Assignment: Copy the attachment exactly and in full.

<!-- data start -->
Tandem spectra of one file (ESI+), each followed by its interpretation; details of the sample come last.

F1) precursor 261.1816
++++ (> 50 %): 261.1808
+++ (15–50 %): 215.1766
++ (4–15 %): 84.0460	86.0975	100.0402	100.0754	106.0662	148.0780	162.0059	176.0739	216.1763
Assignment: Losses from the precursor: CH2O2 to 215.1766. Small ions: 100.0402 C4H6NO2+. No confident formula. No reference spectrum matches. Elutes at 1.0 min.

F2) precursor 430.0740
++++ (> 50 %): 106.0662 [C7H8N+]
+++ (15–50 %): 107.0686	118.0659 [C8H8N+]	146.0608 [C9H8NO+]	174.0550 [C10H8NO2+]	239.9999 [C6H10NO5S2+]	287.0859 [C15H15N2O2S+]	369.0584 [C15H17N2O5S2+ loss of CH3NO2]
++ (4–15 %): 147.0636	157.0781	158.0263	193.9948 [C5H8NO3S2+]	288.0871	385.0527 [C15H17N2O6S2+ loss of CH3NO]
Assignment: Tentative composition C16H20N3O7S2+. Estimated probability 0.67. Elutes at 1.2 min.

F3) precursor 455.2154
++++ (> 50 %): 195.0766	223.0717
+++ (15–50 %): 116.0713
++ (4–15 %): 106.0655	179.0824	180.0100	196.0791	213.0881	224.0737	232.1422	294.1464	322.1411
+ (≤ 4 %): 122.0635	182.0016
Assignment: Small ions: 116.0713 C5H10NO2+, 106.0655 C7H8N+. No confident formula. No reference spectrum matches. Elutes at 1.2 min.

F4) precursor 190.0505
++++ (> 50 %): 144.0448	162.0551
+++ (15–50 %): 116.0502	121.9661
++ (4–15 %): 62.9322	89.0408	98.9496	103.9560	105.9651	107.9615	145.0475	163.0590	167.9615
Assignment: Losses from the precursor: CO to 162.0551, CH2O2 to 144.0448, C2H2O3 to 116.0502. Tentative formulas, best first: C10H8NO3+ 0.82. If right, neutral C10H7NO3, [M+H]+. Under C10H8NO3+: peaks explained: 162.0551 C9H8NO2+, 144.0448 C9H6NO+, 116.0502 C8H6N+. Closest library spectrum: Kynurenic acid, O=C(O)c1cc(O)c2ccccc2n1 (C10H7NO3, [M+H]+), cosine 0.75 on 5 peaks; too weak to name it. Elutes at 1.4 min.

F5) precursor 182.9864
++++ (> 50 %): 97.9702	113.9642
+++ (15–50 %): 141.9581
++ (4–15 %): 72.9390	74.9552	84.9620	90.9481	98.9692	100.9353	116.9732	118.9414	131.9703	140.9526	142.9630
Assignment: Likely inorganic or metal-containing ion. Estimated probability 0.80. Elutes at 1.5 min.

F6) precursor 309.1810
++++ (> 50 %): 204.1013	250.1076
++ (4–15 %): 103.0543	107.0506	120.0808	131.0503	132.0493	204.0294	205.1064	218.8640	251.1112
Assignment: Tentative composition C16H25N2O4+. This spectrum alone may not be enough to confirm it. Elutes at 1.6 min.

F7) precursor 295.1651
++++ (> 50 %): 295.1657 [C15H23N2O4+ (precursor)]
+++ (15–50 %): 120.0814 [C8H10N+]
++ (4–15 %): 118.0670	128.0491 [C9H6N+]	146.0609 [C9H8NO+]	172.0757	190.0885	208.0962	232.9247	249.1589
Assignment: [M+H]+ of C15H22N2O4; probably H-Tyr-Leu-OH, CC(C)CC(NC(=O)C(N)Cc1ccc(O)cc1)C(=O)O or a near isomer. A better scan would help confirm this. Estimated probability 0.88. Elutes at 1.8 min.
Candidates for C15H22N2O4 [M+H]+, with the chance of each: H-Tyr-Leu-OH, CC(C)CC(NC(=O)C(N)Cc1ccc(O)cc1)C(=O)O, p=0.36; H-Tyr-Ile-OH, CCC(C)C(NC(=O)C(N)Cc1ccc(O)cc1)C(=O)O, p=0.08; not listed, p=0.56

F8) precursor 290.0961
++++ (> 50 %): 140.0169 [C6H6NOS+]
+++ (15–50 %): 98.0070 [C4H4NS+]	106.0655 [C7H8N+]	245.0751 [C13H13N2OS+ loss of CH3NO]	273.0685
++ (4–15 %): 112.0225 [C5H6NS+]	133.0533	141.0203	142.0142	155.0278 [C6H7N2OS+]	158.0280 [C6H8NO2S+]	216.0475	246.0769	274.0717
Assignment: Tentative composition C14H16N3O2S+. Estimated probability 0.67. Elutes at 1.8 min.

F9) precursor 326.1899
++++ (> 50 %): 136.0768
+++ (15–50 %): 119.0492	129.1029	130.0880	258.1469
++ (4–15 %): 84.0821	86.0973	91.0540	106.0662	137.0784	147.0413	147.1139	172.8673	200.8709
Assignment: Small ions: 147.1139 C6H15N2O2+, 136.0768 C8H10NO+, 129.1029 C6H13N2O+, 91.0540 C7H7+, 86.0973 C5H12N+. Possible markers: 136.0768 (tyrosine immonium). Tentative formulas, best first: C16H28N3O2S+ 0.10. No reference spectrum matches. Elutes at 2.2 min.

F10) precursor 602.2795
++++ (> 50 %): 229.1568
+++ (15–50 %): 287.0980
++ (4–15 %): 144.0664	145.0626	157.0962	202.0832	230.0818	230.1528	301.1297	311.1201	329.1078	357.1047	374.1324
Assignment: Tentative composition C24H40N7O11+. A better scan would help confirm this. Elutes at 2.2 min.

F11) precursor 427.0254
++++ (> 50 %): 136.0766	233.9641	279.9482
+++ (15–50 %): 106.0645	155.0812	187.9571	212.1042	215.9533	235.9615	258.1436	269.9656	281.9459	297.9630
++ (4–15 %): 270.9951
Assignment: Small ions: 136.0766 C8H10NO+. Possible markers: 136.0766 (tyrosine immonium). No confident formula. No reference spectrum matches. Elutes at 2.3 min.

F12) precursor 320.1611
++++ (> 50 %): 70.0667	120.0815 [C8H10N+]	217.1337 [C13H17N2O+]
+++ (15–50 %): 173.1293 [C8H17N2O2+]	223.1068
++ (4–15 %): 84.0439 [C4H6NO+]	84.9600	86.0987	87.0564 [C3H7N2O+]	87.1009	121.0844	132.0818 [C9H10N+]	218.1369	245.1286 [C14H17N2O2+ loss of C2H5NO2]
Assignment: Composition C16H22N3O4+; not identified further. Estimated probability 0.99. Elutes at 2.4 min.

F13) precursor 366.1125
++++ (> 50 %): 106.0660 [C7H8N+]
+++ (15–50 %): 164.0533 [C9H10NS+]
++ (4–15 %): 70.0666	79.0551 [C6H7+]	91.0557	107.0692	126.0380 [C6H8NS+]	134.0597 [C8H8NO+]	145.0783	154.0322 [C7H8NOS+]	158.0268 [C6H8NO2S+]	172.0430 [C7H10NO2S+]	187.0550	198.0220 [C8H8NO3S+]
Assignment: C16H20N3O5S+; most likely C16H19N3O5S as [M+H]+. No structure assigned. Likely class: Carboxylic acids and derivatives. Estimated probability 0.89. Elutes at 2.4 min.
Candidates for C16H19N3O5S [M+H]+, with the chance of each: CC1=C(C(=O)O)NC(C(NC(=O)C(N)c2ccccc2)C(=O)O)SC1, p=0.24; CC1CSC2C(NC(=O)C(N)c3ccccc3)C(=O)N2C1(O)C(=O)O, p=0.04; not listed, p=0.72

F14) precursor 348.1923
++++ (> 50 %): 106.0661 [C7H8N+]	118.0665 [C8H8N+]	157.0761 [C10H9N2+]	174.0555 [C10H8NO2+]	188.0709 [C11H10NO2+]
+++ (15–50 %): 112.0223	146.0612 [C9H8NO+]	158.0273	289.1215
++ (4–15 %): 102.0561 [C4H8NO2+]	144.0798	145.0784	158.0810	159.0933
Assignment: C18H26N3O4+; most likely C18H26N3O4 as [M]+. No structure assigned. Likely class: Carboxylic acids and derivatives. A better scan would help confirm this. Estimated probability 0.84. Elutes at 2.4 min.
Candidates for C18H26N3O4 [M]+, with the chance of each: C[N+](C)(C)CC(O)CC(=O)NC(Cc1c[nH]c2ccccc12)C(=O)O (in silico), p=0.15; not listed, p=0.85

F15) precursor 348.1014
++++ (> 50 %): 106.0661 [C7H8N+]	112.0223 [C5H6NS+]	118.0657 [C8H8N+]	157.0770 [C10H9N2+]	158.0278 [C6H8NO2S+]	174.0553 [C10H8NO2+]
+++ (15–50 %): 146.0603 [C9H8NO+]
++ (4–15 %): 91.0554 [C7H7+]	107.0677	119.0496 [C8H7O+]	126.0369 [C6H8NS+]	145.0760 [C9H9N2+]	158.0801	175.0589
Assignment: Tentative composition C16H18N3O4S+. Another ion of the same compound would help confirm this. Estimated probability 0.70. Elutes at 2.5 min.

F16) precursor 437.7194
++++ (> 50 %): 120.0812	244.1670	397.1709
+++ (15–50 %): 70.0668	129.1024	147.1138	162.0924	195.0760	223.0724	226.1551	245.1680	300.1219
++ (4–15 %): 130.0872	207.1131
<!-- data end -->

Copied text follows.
Tandem spectra of one file (ESI+), each followed by its interpretation; details of the sample come last.

F1) precursor 261.1816
++++ (> 50 %): 261.1808
+++ (15–50 %): 215.1766
++ (4–15 %): 84.0460	86.0975	100.0402	100.0754	106.0662	148.0780	162.0059	176.0739	216.1763
Assignment: Losses from the precursor: CH2O2 to 215.1766. Small ions: 100.0402 C4H6NO2+. No confident formula. No reference spectrum matches. Elutes at 1.0 min.

F2) precursor 430.0740
++++ (> 50 %): 106.0662 [C7H8N+]
+++ (15–50 %): 107.0686	118.0659 [C8H8N+]	146.0608 [C9H8NO+]	174.0550 [C10H8NO2+]	239.9999 [C6H10NO5S2+]	287.0859 [C15H15N2O2S+]	369.0584 [C15H17N2O5S2+ loss of CH3NO2]
++ (4–15 %): 147.0636	157.0781	158.0263	193.9948 [C5H8NO3S2+]	288.0871	385.0527 [C15H17N2O6S2+ loss of CH3NO]
Assignment: Tentative composition C16H20N3O7S2+. Estimated probability 0.67. Elutes at 1.2 min.

F3) precursor 455.2154
++++ (> 50 %): 195.0766	223.0717
+++ (15–50 %): 116.0713
++ (4–15 %): 106.0655	179.0824	180.0100	196.0791	213.0881	224.0737	232.1422	294.1464	322.1411
+ (≤ 4 %): 122.0635	182.0016
Assignment: Small ions: 116.0713 C5H10NO2+, 106.0655 C7H8N+. No confident formula. No reference spectrum matches. Elutes at 1.2 min.

F4) precursor 190.0505
++++ (> 50 %): 144.0448	162.0551
+++ (15–50 %): 116.0502	121.9661
++ (4–15 %): 62.9322	89.0408	98.9496	103.9560	105.9651	107.9615	145.0475	163.0590	167.9615
Assignment: Losses from the precursor: CO to 162.0551, CH2O2 to 144.0448, C2H2O3 to 116.0502. Tentative formulas, best first: C10H8NO3+ 0.82. If right, neutral C10H7NO3, [M+H]+. Under C10H8NO3+: peaks explained: 162.0551 C9H8NO2+, 144.0448 C9H6NO+, 116.0502 C8H6N+. Closest library spectrum: Kynurenic acid, O=C(O)c1cc(O)c2ccccc2n1 (C10H7NO3, [M+H]+), cosine 0.75 on 5 peaks; too weak to name it. Elutes at 1.4 min.

F5) precursor 182.9864
++++ (> 50 %): 97.9702	113.9642
+++ (15–50 %): 141.9581
++ (4–15 %): 72.9390	74.9552	84.9620	90.9481	98.9692	100.9353	116.9732	118.9414	131.9703	140.9526	142.9630
Assignment: Likely inorganic or metal-containing ion. Estimated probability 0.80. Elutes at 1.5 min.

F6) precursor 309.1810
++++ (> 50 %): 204.1013	250.1076
++ (4–15 %): 103.0543	107.0506	120.0808	131.0503	132.0493	204.0294	205.1064	218.8640	251.1112
Assignment: Tentative composition C16H25N2O4+. This spectrum alone may not be enough to confirm it. Elutes at 1.6 min.

F7) precursor 295.1651
++++ (> 50 %): 295.1657 [C15H23N2O4+ (precursor)]
+++ (15–50 %): 120.0814 [C8H10N+]
++ (4–15 %): 118.0670	128.0491 [C9H6N+]	146.0609 [C9H8NO+]	172.0757	190.0885	208.0962	232.9247	249.1589
Assignment: [M+H]+ of C15H22N2O4; probably H-Tyr-Leu-OH, CC(C)CC(NC(=O)C(N)Cc1ccc(O)cc1)C(=O)O or a near isomer. A better scan would help confirm this. Estimated probability 0.88. Elutes at 1.8 min.
Candidates for C15H22N2O4 [M+H]+, with the chance of each: H-Tyr-Leu-OH, CC(C)CC(NC(=O)C(N)Cc1ccc(O)cc1)C(=O)O, p=0.36; H-Tyr-Ile-OH, CCC(C)C(NC(=O)C(N)Cc1ccc(O)cc1)C(=O)O, p=0.08; not listed, p=0.56

F8) precursor 290.0961
++++ (> 50 %): 140.0169 [C6H6NOS+]
+++ (15–50 %): 98.0070 [C4H4NS+]	106.0655 [C7H8N+]	245.0751 [C13H13N2OS+ loss of CH3NO]	273.0685
++ (4–15 %): 112.0225 [C5H6NS+]	133.0533	141.0203	142.0142	155.0278 [C6H7N2OS+]	158.0280 [C6H8NO2S+]	216.0475	246.0769	274.0717
Assignment: Tentative composition C14H16N3O2S+. Estimated probability 0.67. Elutes at 1.8 min.

F9) precursor 326.1899
++++ (> 50 %): 136.0768
+++ (15–50 %): 119.0492	129.1029	130.0880	258.1469
++ (4–15 %): 84.0821	86.0973	91.0540	106.0662	137.0784	147.0413	147.1139	172.8673	200.8709
Assignment: Small ions: 147.1139 C6H15N2O2+, 136.0768 C8H10NO+, 129.1029 C6H13N2O+, 91.0540 C7H7+, 86.0973 C5H12N+. Possible markers: 136.0768 (tyrosine immonium). Tentative formulas, best first: C16H28N3O2S+ 0.10. No reference spectrum matches. Elutes at 2.2 min.

F10) precursor 602.2795
++++ (> 50 %): 229.1568
+++ (15–50 %): 287.0980
++ (4–15 %): 144.0664	145.0626	157.0962	202.0832	230.0818	230.1528	301.1297	311.1201	329.1078	357.1047	374.1324
Assignment: Tentative composition C24H40N7O11+. A better scan would help confirm this. Elutes at 2.2 min.

F11) precursor 427.0254
++++ (> 50 %): 136.0766	233.9641	279.9482
+++ (15–50 %): 106.0645	155.0812	187.9571	212.1042	215.9533	235.9615	258.1436	269.9656	281.9459	297.9630
++ (4–15 %): 270.9951
Assignment: Small ions: 136.0766 C8H10NO+. Possible markers: 136.0766 (tyrosine immonium). No confident formula. No reference spectrum matches. Elutes at 2.3 min.

F12) precursor 320.1611
++++ (> 50 %): 70.0667	120.0815 [C8H10N+]	217.1337 [C13H17N2O+]
+++ (15–50 %): 173.1293 [C8H17N2O2+]	223.1068
++ (4–15 %): 84.0439 [C4H6NO+]	84.9600	86.0987	87.0564 [C3H7N2O+]	87.1009	121.0844	132.0818 [C9H10N+]	218.1369	245.1286 [C14H17N2O2+ loss of C2H5NO2]
Assignment: Composition C16H22N3O4+; not identified further. Estimated probability 0.99. Elutes at 2.4 min.

F13) precursor 366.1125
++++ (> 50 %): 106.0660 [C7H8N+]
+++ (15–50 %): 164.0533 [C9H10NS+]
++ (4–15 %): 70.0666	79.0551 [C6H7+]	91.0557	107.0692	126.0380 [C6H8NS+]	134.0597 [C8H8NO+]	145.0783	154.0322 [C7H8NOS+]	158.0268 [C6H8NO2S+]	172.0430 [C7H10NO2S+]	187.0550	198.0220 [C8H8NO3S+]
Assignment: C16H20N3O5S+; most likely C16H19N3O5S as [M+H]+. No structure assigned. Likely class: Carboxylic acids and derivatives. Estimated probability 0.89. Elutes at 2.4 min.
Candidates for C16H19N3O5S [M+H]+, with the chance of each: CC1=C(C(=O)O)NC(C(NC(=O)C(N)c2ccccc2)C(=O)O)SC1, p=0.24; CC1CSC2C(NC(=O)C(N)c3ccccc3)C(=O)N2C1(O)C(=O)O, p=0.04; not listed, p=0.72

F14) precursor 348.1923
++++ (> 50 %): 106.0661 [C7H8N+]	118.0665 [C8H8N+]	157.0761 [C10H9N2+]	174.0555 [C10H8NO2+]	188.0709 [C11H10NO2+]
+++ (15–50 %): 112.0223	146.0612 [C9H8NO+]	158.0273	289.1215
++ (4–15 %): 102.0561 [C4H8NO2+]	144.0798	145.0784	158.0810	159.0933
Assignment: C18H26N3O4+; most likely C18H26N3O4 as [M]+. No structure assigned. Likely class: Carboxylic acids and derivatives. A better scan would help confirm this. Estimated probability 0.84. Elutes at 2.4 min.
Candidates for C18H26N3O4 [M]+, with the chance of each: C[N+](C)(C)CC(O)CC(=O)NC(Cc1c[nH]c2ccccc12)C(=O)O (in silico), p=0.15; not listed, p=0.85

F15) precursor 348.1014
++++ (> 50 %): 106.0661 [C7H8N+]	112.0223 [C5H6NS+]	118.0657 [C8H8N+]	157.0770 [C10H9N2+]	158.0278 [C6H8NO2S+]	174.0553 [C10H8NO2+]
+++ (15–50 %): 146.0603 [C9H8NO+]
++ (4–15 %): 91.0554 [C7H7+]	107.0677	119.0496 [C8H7O+]	126.0369 [C6H8NS+]	145.0760 [C9H9N2+]	158.0801	175.0589
Assignment: Tentative composition C16H18N3O4S+. Another ion of the same compound would help confirm this. Estimated probability 0.70. Elutes at 2.5 min.

F16) precursor 437.7194
++++ (> 50 %): 120.0812	244.1670	397.1709
+++ (15–50 %): 70.0668	129.1024	147.1138	162.0924	195.0760	223.0724	226.1551	245.1680	300.1219
++ (4–15 %): 130.0872	207.1131